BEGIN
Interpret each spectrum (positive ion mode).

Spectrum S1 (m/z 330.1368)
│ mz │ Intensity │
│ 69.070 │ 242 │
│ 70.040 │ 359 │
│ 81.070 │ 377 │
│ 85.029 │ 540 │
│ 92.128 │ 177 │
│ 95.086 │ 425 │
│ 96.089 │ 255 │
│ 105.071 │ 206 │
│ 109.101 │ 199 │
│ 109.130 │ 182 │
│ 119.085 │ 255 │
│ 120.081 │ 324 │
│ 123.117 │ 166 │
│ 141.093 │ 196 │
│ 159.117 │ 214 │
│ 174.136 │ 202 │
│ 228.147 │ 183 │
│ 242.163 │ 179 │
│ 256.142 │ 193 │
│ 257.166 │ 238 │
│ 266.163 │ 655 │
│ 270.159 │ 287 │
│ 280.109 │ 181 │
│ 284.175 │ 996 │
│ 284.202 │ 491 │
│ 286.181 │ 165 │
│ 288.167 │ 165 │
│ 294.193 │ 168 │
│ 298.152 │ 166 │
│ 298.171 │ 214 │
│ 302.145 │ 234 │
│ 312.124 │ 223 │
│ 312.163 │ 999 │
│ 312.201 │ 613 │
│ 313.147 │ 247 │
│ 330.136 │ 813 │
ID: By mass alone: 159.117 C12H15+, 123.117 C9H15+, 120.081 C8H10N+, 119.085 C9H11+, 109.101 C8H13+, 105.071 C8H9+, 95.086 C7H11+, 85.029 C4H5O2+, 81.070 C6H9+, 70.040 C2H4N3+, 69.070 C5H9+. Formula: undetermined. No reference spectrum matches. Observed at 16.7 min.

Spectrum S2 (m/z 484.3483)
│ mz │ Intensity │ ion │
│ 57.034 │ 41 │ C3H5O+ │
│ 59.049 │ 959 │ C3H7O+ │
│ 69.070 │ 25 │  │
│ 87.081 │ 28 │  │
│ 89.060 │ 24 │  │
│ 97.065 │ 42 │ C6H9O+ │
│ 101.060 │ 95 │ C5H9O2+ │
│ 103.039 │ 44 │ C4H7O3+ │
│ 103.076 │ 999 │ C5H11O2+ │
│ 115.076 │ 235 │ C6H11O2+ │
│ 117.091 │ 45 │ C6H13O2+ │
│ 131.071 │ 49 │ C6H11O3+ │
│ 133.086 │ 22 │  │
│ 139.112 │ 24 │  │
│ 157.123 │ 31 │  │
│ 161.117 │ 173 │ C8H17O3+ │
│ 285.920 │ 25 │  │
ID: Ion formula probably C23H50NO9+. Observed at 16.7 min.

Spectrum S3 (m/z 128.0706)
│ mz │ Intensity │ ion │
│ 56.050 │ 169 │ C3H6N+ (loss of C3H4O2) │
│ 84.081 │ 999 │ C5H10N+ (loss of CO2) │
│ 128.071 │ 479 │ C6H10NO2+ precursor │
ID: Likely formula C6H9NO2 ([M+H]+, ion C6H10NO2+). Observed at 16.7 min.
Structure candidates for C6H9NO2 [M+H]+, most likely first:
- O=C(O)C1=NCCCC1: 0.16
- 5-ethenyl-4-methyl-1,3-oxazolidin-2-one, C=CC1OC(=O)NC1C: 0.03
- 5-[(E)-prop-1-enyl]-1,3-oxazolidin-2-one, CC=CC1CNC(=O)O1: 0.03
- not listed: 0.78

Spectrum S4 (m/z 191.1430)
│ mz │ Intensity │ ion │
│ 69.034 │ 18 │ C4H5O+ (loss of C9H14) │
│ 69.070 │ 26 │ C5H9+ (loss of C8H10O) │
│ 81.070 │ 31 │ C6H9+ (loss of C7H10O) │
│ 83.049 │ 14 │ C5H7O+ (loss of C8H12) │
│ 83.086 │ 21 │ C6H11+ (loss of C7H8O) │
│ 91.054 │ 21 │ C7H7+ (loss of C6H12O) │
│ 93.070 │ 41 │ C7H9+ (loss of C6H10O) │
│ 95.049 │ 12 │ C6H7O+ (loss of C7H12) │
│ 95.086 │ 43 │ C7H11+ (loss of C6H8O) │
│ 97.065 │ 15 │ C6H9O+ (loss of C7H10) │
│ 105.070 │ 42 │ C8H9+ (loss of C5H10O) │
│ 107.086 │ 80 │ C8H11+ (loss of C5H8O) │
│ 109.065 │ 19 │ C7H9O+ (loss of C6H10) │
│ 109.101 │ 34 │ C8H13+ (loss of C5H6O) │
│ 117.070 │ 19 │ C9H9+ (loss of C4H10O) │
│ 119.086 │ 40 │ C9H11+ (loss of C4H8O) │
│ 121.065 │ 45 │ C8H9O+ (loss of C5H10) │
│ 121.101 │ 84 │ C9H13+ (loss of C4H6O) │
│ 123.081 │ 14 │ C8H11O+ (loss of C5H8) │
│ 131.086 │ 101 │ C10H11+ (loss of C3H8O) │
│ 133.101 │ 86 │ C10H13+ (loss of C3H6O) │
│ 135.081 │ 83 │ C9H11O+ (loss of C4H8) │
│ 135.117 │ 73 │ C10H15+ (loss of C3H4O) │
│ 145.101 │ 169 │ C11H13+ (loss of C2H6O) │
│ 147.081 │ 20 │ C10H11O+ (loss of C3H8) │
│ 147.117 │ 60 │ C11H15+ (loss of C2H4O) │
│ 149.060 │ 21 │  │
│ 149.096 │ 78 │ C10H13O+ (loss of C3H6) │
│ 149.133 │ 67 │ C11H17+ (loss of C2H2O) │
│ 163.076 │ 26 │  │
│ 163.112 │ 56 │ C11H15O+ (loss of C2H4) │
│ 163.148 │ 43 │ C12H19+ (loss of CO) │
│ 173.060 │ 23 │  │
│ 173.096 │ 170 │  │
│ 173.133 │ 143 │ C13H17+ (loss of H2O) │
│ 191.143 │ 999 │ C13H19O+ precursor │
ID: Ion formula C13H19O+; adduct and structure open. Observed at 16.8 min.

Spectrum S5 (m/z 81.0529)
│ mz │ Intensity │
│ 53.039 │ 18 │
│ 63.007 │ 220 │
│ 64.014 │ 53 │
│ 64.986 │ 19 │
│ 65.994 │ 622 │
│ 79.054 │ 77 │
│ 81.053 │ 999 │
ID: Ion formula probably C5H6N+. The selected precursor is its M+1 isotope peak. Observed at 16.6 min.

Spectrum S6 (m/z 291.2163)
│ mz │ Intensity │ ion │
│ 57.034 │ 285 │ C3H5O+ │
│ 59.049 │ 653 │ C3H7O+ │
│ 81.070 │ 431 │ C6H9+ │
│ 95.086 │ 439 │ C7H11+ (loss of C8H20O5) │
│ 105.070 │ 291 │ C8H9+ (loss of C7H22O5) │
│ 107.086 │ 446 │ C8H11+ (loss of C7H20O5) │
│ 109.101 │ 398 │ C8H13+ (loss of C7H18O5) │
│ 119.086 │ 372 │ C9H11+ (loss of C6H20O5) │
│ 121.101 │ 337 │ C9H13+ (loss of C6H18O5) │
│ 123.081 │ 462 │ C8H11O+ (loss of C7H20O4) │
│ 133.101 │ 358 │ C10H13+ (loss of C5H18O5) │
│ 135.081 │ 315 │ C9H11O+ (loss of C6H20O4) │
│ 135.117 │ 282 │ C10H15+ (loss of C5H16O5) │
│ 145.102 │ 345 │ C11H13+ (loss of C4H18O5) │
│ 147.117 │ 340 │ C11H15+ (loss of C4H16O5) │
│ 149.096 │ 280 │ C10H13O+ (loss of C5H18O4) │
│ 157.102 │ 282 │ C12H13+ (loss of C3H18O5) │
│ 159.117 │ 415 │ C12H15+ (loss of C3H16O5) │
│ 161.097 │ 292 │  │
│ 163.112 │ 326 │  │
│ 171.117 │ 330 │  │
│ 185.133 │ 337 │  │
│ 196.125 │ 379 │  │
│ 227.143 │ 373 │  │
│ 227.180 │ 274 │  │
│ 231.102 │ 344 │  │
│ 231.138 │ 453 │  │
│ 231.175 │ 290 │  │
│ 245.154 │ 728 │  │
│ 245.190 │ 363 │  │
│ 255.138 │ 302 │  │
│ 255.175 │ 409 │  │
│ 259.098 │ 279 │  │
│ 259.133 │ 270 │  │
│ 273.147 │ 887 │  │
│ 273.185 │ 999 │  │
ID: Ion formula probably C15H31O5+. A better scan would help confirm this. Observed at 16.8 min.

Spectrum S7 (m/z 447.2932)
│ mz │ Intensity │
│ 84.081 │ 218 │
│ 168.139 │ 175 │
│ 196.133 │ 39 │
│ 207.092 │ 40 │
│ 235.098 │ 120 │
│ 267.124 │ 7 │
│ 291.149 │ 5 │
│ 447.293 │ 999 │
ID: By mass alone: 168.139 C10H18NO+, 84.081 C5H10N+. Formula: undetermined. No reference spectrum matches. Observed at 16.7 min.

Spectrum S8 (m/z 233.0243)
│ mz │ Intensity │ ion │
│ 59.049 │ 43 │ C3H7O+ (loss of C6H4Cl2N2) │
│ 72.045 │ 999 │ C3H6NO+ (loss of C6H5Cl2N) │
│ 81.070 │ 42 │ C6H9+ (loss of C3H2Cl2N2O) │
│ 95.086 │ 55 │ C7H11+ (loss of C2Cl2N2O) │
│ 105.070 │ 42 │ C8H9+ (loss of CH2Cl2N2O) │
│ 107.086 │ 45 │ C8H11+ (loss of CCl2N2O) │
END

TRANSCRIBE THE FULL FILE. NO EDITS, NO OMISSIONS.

Interpret each spectrum (positive ion mode).

Spectrum S1 (m/z 330.1368)
│ mz │ Intensity │
│ 69.070 │ 242 │
│ 70.040 │ 359 │
│ 81.070 │ 377 │
│ 85.029 │ 540 │
│ 92.128 │ 177 │
│ 95.086 │ 425 │
│ 96.089 │ 255 │
│ 105.071 │ 206 │
│ 109.101 │ 199 │
│ 109.130 │ 182 │
│ 119.085 │ 255 │
│ 120.081 │ 324 │
│ 123.117 │ 166 │
│ 141.093 │ 196 │
│ 159.117 │ 214 │
│ 174.136 │ 202 │
│ 228.147 │ 183 │
│ 242.163 │ 179 │
│ 256.142 │ 193 │
│ 257.166 │ 238 │
│ 266.163 │ 655 │
│ 270.159 │ 287 │
│ 280.109 │ 181 │
│ 284.175 │ 996 │
│ 284.202 │ 491 │
│ 286.181 │ 165 │
│ 288.167 │ 165 │
│ 294.193 │ 168 │
│ 298.152 │ 166 │
│ 298.171 │ 214 │
│ 302.145 │ 234 │
│ 312.124 │ 223 │
│ 312.163 │ 999 │
│ 312.201 │ 613 │
│ 313.147 │ 247 │
│ 330.136 │ 813 │
ID: By mass alone: 159.117 C12H15+, 123.117 C9H15+, 120.081 C8H10N+, 119.085 C9H11+, 109.101 C8H13+, 105.071 C8H9+, 95.086 C7H11+, 85.029 C4H5O2+, 81.070 C6H9+, 70.040 C2H4N3+, 69.070 C5H9+. Formula: undetermined. No reference spectrum matches. Observed at 16.7 min.

Spectrum S2 (m/z 484.3483)
│ mz │ Intensity │ ion │
│ 57.034 │ 41 │ C3H5O+ │
│ 59.049 │ 959 │ C3H7O+ │
│ 69.070 │ 25 │  │
│ 87.081 │ 28 │  │
│ 89.060 │ 24 │  │
│ 97.065 │ 42 │ C6H9O+ │
│ 101.060 │ 95 │ C5H9O2+ │
│ 103.039 │ 44 │ C4H7O3+ │
│ 103.076 │ 999 │ C5H11O2+ │
│ 115.076 │ 235 │ C6H11O2+ │
│ 117.091 │ 45 │ C6H13O2+ │
│ 131.071 │ 49 │ C6H11O3+ │
│ 133.086 │ 22 │  │
│ 139.112 │ 24 │  │
│ 157.123 │ 31 │  │
│ 161.117 │ 173 │ C8H17O3+ │
│ 285.920 │ 25 │  │
ID: Ion formula probably C23H50NO9+. Observed at 16.7 min.

Spectrum S3 (m/z 128.0706)
│ mz │ Intensity │ ion │
│ 56.050 │ 169 │ C3H6N+ (loss of C3H4O2) │
│ 84.081 │ 999 │ C5H10N+ (loss of CO2) │
│ 128.071 │ 479 │ C6H10NO2+ precursor │
ID: Likely formula C6H9NO2 ([M+H]+, ion C6H10NO2+). Observed at 16.7 min.
Structure candidates for C6H9NO2 [M+H]+, most likely first:
- O=C(O)C1=NCCCC1: 0.16
- 5-ethenyl-4-methyl-1,3-oxazolidin-2-one, C=CC1OC(=O)NC1C: 0.03
- 5-[(E)-prop-1-enyl]-1,3-oxazolidin-2-one, CC=CC1CNC(=O)O1: 0.03
- not listed: 0.78

Spectrum S4 (m/z 191.1430)
│ mz │ Intensity │ ion │
│ 69.034 │ 18 │ C4H5O+ (loss of C9H14) │
│ 69.070 │ 26 │ C5H9+ (loss of C8H10O) │
│ 81.070 │ 31 │ C6H9+ (loss of C7H10O) │
│ 83.049 │ 14 │ C5H7O+ (loss of C8H12) │
│ 83.086 │ 21 │ C6H11+ (loss of C7H8O) │
│ 91.054 │ 21 │ C7H7+ (loss of C6H12O) │
│ 93.070 │ 41 │ C7H9+ (loss of C6H10O) │
│ 95.049 │ 12 │ C6H7O+ (loss of C7H12) │
│ 95.086 │ 43 │ C7H11+ (loss of C6H8O) │
│ 97.065 │ 15 │ C6H9O+ (loss of C7H10) │
│ 105.070 │ 42 │ C8H9+ (loss of C5H10O) │
│ 107.086 │ 80 │ C8H11+ (loss of C5H8O) │
│ 109.065 │ 19 │ C7H9O+ (loss of C6H10) │
│ 109.101 │ 34 │ C8H13+ (loss of C5H6O) │
│ 117.070 │ 19 │ C9H9+ (loss of C4H10O) │
│ 119.086 │ 40 │ C9H11+ (loss of C4H8O) │
│ 121.065 │ 45 │ C8H9O+ (loss of C5H10) │
│ 121.101 │ 84 │ C9H13+ (loss of C4H6O) │
│ 123.081 │ 14 │ C8H11O+ (loss of C5H8) │
│ 131.086 │ 101 │ C10H11+ (loss of C3H8O) │
│ 133.101 │ 86 │ C10H13+ (loss of C3H6O) │
│ 135.081 │ 83 │ C9H11O+ (loss of C4H8) │
│ 135.117 │ 73 │ C10H15+ (loss of C3H4O) │
│ 145.101 │ 169 │ C11H13+ (loss of C2H6O) │
│ 147.081 │ 20 │ C10H11O+ (loss of C3H8) │
│ 147.117 │ 60 │ C11H15+ (loss of C2H4O) │
│ 149.060 │ 21 │  │
│ 149.096 │ 78 │ C10H13O+ (loss of C3H6) │
│ 149.133 │ 67 │ C11H17+ (loss of C2H2O) │
│ 163.076 │ 26 │  │
│ 163.112 │ 56 │ C11H15O+ (loss of C2H4) │
│ 163.148 │ 43 │ C12H19+ (loss of CO) │
│ 173.060 │ 23 │  │
│ 173.096 │ 170 │  │
│ 173.133 │ 143 │ C13H17+ (loss of H2O) │
│ 191.143 │ 999 │ C13H19O+ precursor │
ID: Ion formula C13H19O+; adduct and structure open. Observed at 16.8 min.

Spectrum S5 (m/z 81.0529)
│ mz │ Intensity │
│ 53.039 │ 18 │
│ 63.007 │ 220 │
│ 64.014 │ 53 │
│ 64.986 │ 19 │
│ 65.994 │ 622 │
│ 79.054 │ 77 │
│ 81.053 │ 999 │
ID: Ion formula probably C5H6N+. The selected precursor is its M+1 isotope peak. Observed at 16.6 min.

Spectrum S6 (m/z 291.2163)
│ mz │ Intensity │ ion │
│ 57.034 │ 285 │ C3H5O+ │
│ 59.049 │ 653 │ C3H7O+ │
│ 81.070 │ 431 │ C6H9+ │
│ 95.086 │ 439 │ C7H11+ (loss of C8H20O5) │
│ 105.070 │ 291 │ C8H9+ (loss of C7H22O5) │
│ 107.086 │ 446 │ C8H11+ (loss of C7H20O5) │
│ 109.101 │ 398 │ C8H13+ (loss of C7H18O5) │
│ 119.086 │ 372 │ C9H11+ (loss of C6H20O5) │
│ 121.101 │ 337 │ C9H13+ (loss of C6H18O5) │
│ 123.081 │ 462 │ C8H11O+ (loss of C7H20O4) │
│ 133.101 │ 358 │ C10H13+ (loss of C5H18O5) │
│ 135.081 │ 315 │ C9H11O+ (loss of C6H20O4) │
│ 135.117 │ 282 │ C10H15+ (loss of C5H16O5) │
│ 145.102 │ 345 │ C11H13+ (loss of C4H18O5) │
│ 147.117 │ 340 │ C11H15+ (loss of C4H16O5) │
│ 149.096 │ 280 │ C10H13O+ (loss of C5H18O4) │
│ 157.102 │ 282 │ C12H13+ (loss of C3H18O5) │
│ 159.117 │ 415 │ C12H15+ (loss of C3H16O5) │
│ 161.097 │ 292 │  │
│ 163.112 │ 326 │  │
│ 171.117 │ 330 │  │
│ 185.133 │ 337 │  │
│ 196.125 │ 379 │  │
│ 227.143 │ 373 │  │
│ 227.180 │ 274 │  │
│ 231.102 │ 344 │  │
│ 231.138 │ 453 │  │
│ 231.175 │ 290 │  │
│ 245.154 │ 728 │  │
│ 245.190 │ 363 │  │
│ 255.138 │ 302 │  │
│ 255.175 │ 409 │  │
│ 259.098 │ 279 │  │
│ 259.133 │ 270 │  │
│ 273.147 │ 887 │  │
│ 273.185 │ 999 │  │
ID: Ion formula probably C15H31O5+. A better scan would help confirm this. Observed at 16.8 min.

Spectrum S7 (m/z 447.2932)
│ mz │ Intensity │
│ 84.081 │ 218 │
│ 168.139 │ 175 │
│ 196.133 │ 39 │
│ 207.092 │ 40 │
│ 235.098 │ 120 │
│ 267.124 │ 7 │
│ 291.149 │ 5 │
│ 447.293 │ 999 │
ID: By mass alone: 168.139 C10H18NO+, 84.081 C5H10N+. Formula: undetermined. No reference spectrum matches. Observed at 16.7 min.

Spectrum S8 (m/z 233.0243)
│ mz │ Intensity │ ion │
│ 59.049 │ 43 │ C3H7O+ (loss of C6H4Cl2N2) │
│ 72.045 │ 999 │ C3H6NO+ (loss of C6H5Cl2N) │
│ 81.070 │ 42 │ C6H9+ (loss of C3H2Cl2N2O) │
│ 95.086 │ 55 │ C7H11+ (loss of C2Cl2N2O) │
│ 105.070 │ 42 │ C8H9+ (loss of CH2Cl2N2O) │
│ 107.086 │ 45 │ C8H11+ (loss of CCl2N2O) │